Survivin, the smallest member of the inhibitors of apoptosis proteins (IAPs), plays an important role in the control of apoptosis, cell division, and cell migration/metastasis. Survivin is expressed and required for normal fetal development but is then generally no longer present in most adult tissues. However, reexpression of survivin is observed in numerous human cancers where presence of the protein is associated with enhanced proliferation, metastasis, poor prognosis, and decreased patient survival. Given the relatively selective expression in cancer cells, but not in normal tissue (tumor-associated antigen), and its importance in tumor cell biology, survivin has emerged as an attractive target for cancer treatment. Here, we discuss some aspects of survivin biology by focusing on why the protein appears to be so important for cancer cells and then discuss strategies that harness this dependence to eradicate tumors and situate survivin as a potential Achilles' heel of cancer.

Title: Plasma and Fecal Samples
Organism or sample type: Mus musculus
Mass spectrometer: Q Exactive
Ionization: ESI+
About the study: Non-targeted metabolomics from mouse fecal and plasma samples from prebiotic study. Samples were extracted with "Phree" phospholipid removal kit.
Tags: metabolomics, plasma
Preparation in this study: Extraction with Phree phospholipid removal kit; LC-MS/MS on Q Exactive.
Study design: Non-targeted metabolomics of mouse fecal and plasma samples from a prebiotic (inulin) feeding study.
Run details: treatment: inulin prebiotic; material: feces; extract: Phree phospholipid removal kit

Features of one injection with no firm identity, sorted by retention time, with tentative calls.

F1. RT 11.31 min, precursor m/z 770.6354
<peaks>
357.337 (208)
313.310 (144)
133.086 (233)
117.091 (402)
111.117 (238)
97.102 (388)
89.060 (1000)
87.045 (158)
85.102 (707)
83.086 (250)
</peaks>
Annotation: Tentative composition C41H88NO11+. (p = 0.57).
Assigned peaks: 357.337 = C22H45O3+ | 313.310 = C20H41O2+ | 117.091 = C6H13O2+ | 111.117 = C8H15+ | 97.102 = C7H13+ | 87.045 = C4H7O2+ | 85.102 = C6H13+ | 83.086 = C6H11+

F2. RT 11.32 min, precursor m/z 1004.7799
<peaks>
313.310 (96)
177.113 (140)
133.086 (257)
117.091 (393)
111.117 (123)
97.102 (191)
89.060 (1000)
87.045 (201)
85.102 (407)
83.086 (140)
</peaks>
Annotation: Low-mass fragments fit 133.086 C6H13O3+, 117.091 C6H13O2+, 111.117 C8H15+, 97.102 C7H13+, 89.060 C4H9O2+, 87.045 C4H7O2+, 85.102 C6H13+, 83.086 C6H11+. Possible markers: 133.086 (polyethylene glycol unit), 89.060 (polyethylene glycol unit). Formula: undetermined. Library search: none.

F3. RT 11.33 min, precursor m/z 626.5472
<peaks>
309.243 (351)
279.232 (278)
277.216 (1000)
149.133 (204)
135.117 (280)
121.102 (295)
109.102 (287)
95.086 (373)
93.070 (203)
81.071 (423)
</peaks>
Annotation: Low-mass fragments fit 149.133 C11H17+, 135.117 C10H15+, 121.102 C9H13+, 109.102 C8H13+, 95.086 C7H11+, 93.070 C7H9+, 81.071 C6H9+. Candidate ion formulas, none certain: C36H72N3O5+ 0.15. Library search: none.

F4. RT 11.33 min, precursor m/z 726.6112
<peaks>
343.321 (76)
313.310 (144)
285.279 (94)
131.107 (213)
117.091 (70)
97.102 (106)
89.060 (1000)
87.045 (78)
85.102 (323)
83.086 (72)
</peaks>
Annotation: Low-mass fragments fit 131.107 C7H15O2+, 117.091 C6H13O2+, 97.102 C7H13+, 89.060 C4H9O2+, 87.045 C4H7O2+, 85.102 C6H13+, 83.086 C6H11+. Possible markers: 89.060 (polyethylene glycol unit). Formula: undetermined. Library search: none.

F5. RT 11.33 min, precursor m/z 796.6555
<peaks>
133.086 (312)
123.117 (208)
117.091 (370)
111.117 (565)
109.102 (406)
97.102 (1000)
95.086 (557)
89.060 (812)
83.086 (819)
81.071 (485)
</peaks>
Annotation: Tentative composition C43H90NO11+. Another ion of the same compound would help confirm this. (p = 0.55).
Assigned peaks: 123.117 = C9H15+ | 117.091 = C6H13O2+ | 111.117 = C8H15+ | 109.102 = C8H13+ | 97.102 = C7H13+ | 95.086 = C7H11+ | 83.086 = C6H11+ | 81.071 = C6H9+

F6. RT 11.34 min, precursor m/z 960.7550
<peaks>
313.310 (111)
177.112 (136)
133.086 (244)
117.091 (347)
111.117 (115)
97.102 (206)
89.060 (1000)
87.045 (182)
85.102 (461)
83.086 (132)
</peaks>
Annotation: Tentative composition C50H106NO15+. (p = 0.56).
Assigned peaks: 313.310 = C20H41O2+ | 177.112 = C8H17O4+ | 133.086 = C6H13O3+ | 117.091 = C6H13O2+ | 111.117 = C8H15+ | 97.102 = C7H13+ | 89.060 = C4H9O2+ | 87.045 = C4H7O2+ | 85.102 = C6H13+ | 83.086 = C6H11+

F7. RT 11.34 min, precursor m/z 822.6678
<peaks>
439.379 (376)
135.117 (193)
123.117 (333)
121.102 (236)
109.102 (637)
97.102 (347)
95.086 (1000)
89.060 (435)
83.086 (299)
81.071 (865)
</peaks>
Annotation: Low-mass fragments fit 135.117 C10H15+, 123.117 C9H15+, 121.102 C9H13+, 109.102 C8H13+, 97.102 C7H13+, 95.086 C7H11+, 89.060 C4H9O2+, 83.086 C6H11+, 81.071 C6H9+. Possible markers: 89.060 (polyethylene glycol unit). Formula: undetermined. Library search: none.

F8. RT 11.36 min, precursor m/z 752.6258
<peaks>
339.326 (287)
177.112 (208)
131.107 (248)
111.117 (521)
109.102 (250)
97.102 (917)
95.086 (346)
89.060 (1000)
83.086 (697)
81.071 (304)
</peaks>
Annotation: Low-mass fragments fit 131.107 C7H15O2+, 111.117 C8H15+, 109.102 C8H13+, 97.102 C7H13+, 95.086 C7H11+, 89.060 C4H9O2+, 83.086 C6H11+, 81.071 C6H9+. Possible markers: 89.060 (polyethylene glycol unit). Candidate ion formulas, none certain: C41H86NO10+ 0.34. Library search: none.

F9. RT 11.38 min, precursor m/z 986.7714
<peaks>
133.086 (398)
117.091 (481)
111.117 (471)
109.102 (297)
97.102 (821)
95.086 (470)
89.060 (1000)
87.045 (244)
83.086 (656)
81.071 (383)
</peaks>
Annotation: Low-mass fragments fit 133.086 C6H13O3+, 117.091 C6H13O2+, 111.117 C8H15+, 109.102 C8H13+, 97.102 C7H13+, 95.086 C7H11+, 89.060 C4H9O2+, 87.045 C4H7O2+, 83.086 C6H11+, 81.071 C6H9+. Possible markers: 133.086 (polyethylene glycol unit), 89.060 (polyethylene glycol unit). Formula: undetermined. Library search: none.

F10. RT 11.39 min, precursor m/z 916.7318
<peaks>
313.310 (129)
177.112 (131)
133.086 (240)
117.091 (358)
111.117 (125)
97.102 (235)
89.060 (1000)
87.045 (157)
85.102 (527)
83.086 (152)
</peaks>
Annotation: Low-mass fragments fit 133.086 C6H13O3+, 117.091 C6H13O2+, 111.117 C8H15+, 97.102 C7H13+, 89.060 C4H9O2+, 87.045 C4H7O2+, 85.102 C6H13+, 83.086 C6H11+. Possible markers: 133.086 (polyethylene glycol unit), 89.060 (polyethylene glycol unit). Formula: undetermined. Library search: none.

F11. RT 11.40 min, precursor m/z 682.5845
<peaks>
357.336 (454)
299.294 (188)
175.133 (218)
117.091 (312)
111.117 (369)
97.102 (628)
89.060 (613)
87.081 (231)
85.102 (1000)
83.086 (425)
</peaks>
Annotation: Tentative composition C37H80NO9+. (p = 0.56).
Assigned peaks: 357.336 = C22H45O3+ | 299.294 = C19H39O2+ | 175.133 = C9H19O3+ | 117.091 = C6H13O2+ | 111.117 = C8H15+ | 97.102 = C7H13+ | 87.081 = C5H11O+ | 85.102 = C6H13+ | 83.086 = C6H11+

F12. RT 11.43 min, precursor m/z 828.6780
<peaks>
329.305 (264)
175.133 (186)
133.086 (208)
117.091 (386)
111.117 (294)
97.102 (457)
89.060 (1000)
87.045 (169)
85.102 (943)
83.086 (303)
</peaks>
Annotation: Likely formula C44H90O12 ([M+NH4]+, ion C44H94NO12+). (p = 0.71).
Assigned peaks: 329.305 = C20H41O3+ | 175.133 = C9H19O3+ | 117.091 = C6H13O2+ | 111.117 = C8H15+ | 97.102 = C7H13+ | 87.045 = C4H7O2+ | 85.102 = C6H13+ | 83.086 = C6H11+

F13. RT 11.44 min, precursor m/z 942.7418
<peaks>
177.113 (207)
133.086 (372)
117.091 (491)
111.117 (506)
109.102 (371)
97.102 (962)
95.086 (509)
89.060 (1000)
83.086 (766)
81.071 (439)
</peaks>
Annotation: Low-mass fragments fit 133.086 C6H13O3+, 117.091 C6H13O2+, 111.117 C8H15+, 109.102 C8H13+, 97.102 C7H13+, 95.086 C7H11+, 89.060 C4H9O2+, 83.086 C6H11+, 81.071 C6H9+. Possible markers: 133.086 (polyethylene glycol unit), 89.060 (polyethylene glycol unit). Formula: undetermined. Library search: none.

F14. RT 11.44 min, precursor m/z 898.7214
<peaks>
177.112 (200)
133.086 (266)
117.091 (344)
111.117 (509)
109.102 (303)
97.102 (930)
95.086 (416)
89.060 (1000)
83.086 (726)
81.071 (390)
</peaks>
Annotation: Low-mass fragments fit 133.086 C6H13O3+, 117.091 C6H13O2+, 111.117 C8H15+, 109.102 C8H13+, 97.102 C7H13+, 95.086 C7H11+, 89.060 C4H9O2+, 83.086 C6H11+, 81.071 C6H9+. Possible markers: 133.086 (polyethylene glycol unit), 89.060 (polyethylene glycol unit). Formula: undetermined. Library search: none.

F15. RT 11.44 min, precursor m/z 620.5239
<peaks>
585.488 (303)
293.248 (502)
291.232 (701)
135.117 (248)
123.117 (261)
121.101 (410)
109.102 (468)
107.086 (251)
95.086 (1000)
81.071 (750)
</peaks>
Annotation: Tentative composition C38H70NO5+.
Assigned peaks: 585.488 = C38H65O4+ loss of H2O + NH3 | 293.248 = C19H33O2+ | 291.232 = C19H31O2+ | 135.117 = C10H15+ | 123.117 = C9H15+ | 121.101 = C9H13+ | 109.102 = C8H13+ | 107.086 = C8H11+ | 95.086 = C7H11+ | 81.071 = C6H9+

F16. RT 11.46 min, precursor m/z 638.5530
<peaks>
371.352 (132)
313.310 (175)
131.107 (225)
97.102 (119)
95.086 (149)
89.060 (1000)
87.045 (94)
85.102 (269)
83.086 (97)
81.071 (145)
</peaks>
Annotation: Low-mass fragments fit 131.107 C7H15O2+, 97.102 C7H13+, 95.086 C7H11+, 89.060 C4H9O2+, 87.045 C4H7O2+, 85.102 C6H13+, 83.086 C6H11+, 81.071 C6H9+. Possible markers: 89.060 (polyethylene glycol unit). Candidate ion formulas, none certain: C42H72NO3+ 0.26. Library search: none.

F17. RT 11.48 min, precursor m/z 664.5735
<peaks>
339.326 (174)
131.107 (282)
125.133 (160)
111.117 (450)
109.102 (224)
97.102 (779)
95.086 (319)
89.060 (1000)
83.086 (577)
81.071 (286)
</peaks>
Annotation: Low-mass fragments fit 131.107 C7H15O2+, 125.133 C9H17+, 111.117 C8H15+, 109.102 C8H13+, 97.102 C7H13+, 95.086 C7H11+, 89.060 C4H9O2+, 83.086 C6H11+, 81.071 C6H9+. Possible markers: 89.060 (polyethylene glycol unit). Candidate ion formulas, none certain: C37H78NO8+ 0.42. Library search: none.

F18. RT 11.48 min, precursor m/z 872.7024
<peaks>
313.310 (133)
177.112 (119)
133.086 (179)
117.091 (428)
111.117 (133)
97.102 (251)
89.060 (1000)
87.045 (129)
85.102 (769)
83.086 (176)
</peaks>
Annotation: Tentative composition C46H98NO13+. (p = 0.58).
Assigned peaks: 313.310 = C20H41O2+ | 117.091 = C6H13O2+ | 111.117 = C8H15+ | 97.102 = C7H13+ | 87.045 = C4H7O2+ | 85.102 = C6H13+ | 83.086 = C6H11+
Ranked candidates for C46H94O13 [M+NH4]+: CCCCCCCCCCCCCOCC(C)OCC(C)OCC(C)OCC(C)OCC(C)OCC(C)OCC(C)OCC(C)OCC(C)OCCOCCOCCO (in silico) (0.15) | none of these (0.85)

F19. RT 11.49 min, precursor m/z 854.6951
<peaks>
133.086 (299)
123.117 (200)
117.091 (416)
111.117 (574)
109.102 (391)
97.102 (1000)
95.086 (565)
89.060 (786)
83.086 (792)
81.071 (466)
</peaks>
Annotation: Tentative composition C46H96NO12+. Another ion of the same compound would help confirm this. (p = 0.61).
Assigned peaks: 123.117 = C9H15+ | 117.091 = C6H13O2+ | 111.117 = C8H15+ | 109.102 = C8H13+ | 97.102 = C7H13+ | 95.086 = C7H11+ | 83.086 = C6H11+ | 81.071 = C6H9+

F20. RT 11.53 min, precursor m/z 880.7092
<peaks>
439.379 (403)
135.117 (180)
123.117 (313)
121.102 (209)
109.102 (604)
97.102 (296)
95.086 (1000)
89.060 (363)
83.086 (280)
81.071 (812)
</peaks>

|Número de páginas||37|
|Publicación||Advances in Cancer Research|
|Estado||Publicada - 1 ene 2011|
Áreas temáticas de ASJC Scopus
- Investigación sobre el cáncer